Cover art: Gunder and Relvan Geawilder distribute their surplus toys on the streets of Ravens Bluff. Art by Jeff Easley.
This issue featured
Counterfeit Dreams: An AD&D Game Living City Adventure for 5-7 characters of levels 1-3.
The Conventions/Classifieds and Winter Fantasy 1990 pre-registration form were on the inside front and back of the mailing cover.
On the outside back of the mailing cover was an order form for back issues of Polyhedron and the new Polyhedron Introductory Issue & Gateway to the Living City Adventure Pack.
A list of conventions held in Nov. \'89.
Ads from readers looking for players, DMs, gaming clubs, games, etc.
Completing the Thief: A Preview of the Complete Thief Manual
The AD&D game\'s best loved rascals get a boost in a soon-to-be-released rules supplement for the Advanced
Mutant Materials: Minerals for Science Fiction Gamers
Mutations abound in the
GAMMA WORLD game, sometimes right beneath your character\'s feet.
Notes From HQ: Landmarks, The Game Fair, and The Missing
The GEN CON game fair, anniversaries, and renewals are discussed.
Fun In Games: A Turkey of a Game
Our columnist considers the ultimate combination of food and gaming and offers more slanguage.
With Great Power: Stalking the Wolfpack
Not every hero has super powers - The Wolfpack for
MARVEL SUPER HEROES:.Rafael Vega, Slag, Sharon, Wheels
The Living City: The Toysmiths
The Brothers Gaewilder are two reasons why Ravens Bluff has some of the happiest children in the Realms.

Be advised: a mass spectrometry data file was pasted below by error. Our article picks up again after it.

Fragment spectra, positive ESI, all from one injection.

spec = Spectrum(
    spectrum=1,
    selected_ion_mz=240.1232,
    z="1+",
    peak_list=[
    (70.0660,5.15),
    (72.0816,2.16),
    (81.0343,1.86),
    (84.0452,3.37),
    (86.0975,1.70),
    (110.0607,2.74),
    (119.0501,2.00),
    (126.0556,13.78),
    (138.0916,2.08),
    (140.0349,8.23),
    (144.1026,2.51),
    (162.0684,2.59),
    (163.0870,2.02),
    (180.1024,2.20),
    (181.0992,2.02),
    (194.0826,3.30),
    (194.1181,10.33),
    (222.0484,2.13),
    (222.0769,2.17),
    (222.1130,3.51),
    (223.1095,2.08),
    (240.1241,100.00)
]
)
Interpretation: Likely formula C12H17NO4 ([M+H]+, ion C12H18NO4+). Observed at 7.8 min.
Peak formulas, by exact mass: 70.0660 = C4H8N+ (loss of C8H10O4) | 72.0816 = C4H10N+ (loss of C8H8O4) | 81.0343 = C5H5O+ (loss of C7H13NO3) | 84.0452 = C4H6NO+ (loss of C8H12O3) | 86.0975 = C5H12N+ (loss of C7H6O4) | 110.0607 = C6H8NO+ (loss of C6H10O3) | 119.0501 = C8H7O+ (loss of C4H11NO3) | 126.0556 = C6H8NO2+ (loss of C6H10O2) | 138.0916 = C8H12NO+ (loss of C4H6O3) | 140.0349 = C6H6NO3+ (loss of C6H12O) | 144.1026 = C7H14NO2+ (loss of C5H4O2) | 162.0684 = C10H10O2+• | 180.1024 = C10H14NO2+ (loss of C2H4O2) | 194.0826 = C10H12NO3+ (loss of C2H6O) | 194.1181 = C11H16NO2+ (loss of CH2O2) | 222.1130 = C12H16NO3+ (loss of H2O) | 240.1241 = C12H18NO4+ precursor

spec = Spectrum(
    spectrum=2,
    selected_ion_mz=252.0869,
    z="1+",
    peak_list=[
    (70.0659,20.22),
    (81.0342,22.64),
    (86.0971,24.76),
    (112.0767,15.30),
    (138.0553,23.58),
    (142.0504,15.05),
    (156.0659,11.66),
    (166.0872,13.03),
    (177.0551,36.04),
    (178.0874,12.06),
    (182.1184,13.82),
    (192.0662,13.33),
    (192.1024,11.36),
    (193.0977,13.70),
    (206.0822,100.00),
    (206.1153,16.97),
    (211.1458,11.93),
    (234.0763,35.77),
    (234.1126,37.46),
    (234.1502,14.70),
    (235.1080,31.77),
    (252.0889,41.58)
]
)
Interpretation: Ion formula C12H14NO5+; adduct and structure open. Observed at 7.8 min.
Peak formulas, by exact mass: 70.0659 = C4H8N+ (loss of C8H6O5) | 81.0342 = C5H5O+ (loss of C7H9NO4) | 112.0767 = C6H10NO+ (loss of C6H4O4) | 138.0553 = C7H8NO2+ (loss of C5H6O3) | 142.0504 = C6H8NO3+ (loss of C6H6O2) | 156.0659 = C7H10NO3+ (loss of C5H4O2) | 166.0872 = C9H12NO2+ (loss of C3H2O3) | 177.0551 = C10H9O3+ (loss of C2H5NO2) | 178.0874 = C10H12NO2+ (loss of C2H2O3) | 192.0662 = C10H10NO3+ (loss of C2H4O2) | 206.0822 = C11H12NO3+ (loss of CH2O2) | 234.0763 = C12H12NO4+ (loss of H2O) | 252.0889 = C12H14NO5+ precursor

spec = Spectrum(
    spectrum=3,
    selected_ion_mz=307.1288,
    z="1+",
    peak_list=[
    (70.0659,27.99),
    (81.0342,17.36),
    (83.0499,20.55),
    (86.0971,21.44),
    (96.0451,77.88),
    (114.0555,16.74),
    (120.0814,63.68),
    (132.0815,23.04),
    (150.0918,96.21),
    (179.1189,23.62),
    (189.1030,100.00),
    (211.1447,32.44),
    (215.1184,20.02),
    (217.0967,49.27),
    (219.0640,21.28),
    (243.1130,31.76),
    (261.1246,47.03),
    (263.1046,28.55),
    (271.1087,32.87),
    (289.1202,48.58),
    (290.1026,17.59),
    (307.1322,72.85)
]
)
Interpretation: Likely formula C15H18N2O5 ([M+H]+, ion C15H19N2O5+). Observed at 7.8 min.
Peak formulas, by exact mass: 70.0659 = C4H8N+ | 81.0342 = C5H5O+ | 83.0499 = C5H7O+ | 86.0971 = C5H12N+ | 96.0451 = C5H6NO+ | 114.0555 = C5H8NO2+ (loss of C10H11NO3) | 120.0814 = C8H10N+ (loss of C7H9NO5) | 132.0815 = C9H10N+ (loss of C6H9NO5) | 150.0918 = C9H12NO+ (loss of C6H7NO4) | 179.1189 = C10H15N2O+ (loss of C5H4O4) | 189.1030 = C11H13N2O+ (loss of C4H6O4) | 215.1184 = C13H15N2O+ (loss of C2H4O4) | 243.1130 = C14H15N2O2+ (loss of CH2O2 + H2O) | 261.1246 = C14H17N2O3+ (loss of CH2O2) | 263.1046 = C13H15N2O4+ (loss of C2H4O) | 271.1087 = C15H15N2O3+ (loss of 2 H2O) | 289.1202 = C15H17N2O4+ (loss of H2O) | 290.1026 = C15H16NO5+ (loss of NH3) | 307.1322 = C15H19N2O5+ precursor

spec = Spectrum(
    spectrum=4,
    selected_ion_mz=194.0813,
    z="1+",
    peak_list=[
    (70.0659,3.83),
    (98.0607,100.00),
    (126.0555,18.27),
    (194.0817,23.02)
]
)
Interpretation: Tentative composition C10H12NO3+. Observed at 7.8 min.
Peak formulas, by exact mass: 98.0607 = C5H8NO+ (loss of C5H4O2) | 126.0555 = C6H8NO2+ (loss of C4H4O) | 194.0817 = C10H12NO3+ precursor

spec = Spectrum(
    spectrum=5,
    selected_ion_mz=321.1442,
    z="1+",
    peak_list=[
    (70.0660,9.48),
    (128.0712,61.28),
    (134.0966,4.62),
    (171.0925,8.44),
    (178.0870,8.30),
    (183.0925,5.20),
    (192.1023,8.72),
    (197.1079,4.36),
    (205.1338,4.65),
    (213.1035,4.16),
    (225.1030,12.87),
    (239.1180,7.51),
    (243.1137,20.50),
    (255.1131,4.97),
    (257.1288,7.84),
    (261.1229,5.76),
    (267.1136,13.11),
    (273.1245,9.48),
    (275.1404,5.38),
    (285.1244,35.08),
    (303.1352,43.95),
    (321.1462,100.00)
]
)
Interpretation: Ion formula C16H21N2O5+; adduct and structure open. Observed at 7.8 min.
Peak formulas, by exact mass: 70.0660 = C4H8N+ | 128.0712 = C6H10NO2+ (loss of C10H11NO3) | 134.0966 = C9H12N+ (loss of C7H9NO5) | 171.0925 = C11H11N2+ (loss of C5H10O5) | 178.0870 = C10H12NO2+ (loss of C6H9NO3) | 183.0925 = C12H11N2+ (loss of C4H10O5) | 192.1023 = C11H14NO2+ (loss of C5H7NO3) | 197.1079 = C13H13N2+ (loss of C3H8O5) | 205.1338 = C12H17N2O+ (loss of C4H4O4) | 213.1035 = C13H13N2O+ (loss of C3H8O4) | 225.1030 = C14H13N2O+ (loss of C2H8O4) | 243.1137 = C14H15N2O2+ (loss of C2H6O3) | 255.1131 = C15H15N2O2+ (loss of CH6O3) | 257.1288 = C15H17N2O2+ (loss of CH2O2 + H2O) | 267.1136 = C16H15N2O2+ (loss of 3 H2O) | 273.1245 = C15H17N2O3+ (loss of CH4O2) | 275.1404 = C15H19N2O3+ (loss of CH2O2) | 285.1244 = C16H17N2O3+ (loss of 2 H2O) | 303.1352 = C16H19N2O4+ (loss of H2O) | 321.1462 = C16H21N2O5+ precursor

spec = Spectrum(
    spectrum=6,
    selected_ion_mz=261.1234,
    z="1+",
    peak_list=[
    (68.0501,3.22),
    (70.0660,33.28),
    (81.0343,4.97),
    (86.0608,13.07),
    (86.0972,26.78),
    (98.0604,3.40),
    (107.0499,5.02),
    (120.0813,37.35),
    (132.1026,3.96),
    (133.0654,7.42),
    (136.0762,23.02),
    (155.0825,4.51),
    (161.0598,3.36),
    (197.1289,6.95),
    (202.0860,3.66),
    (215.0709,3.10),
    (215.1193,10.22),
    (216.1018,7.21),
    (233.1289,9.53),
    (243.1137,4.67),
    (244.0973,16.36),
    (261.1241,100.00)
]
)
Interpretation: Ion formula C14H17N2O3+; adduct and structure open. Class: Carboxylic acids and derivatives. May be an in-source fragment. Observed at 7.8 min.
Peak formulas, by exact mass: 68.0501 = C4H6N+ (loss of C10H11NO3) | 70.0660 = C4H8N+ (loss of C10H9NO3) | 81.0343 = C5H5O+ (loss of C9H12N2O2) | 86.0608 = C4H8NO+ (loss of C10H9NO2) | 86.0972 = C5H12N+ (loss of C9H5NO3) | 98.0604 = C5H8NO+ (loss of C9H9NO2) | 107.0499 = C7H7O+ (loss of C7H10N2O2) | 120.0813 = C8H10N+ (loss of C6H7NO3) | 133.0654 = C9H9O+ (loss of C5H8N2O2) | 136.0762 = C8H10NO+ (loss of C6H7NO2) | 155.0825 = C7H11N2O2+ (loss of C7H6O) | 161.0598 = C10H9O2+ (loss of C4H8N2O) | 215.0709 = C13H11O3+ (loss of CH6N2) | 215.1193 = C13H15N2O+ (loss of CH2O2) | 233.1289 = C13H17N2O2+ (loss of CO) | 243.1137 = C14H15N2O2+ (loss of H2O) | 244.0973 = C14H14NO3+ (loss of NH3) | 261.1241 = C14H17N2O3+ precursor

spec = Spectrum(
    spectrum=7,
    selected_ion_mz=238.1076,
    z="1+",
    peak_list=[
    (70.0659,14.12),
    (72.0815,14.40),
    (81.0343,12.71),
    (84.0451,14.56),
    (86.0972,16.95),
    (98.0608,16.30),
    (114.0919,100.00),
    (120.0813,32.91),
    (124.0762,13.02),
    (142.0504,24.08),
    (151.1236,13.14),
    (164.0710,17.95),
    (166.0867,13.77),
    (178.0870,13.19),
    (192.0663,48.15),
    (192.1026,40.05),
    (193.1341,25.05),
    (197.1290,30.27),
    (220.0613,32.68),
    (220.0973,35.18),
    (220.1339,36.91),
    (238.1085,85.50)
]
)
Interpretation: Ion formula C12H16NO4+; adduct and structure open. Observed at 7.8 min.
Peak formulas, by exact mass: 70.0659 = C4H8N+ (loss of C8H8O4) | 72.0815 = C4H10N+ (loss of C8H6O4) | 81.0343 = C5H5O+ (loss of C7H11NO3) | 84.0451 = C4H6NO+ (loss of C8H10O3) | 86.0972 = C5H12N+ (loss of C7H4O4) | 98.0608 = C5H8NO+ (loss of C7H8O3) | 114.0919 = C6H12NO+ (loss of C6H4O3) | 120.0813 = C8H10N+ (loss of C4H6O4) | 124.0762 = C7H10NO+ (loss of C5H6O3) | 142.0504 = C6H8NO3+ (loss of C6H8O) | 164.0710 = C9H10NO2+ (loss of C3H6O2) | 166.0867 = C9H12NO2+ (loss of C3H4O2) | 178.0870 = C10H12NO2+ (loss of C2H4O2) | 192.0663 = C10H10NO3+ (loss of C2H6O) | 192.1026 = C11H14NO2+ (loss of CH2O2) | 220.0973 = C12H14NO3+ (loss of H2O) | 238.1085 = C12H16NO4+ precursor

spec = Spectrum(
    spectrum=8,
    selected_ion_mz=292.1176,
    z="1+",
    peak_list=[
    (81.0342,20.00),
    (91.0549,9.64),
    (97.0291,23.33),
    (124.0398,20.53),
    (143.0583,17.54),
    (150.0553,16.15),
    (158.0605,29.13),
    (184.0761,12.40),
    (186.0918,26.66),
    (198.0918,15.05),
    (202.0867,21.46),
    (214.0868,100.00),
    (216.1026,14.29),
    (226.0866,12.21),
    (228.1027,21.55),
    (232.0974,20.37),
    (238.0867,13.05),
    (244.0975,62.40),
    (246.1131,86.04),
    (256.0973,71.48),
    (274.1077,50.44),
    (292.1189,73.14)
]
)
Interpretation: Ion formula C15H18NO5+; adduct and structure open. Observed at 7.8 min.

The Living City: The Brothers Galgolar Pawnshop
Need a loan? The Brothers Galgolar pawnshop probably can help, depending on what you\'ve got for collateral.
New Rogues Gallery: Ravens Bluff Personalities
A bevy of magic-users and one unusual boy fill this gallery\'s offerings for Advanced Dungeons & Dragons (2nd
GEN CON Game Fair Photo Pages
The Newszine Staff took a few candid shots in Milwaukee.
Counterfeit Dreams: An AD&D Game Adventure for 5-7 characters of levels 1-3
This is a tale of misdirection, betrayal, and revenge in the Living City. Shrewd parties can get the gold, but the
It Takes One to Play One: Report on a Scientific Method of Character Choice
A satirical look at how role-players choose their favorite character classes
Recalling Origins \'89, from the one responsible for coordinating all the Network\'s tournaments.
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Action Table (table determines action outcomes)
Attribute/Stat Based (STR, CON, PER, etc)
Cards (cards drive the action)
Class Based (Pilot, Wizard, Scientist, etc)
Competitive (players compete against each other to win)
Description Based (Narrative more so than Dice)
Dice (Primarily d10)
Dice (Primarily d12)
Dice (Primarily d2/coin)
Dice (Primarily d20)
Dice (Primarily d4)
Dice (Primarily d6)
Dice (Primarily d8)
Dice (Primarily Fudge/dF)
Dice Pool (Roll multiple dice vs target)
Dice Step (variable dice vs. static target)
'Diceless' (does not use dice or other randomizer)
Exploding Dice (Die may 'explode' into a second roll)
Free-form (minimal or no rules - think improv theatre)
GM-less (No gamemaster needed to play)
Grid-based (uses square terrain for move/combat)
Hex-based (uses hex terrain for move/combat)
Level Based (Earn XP and level up)
Lifepath Character Generation (Character starts at birth)
Point Based (allocate points to get skills, powers, etc)
Progression Tree (Skills, professions, magic abilities, etc.)
Race Based (Player Race/Species affects gameplay)
Random Attribute Generation (during Character Creation)
Reading (for Periodicals, Adventure Books, etc)
Roll and keep (4k2 means roll 4 and keep 2)
Skill Based (buy or gain skills)
Trait / Aspect Based (personality affects gameplay)
Unusual Randomizer (not using dice or cards)
Wagering / Betting (wagering during play)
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American Sign Language (ASL)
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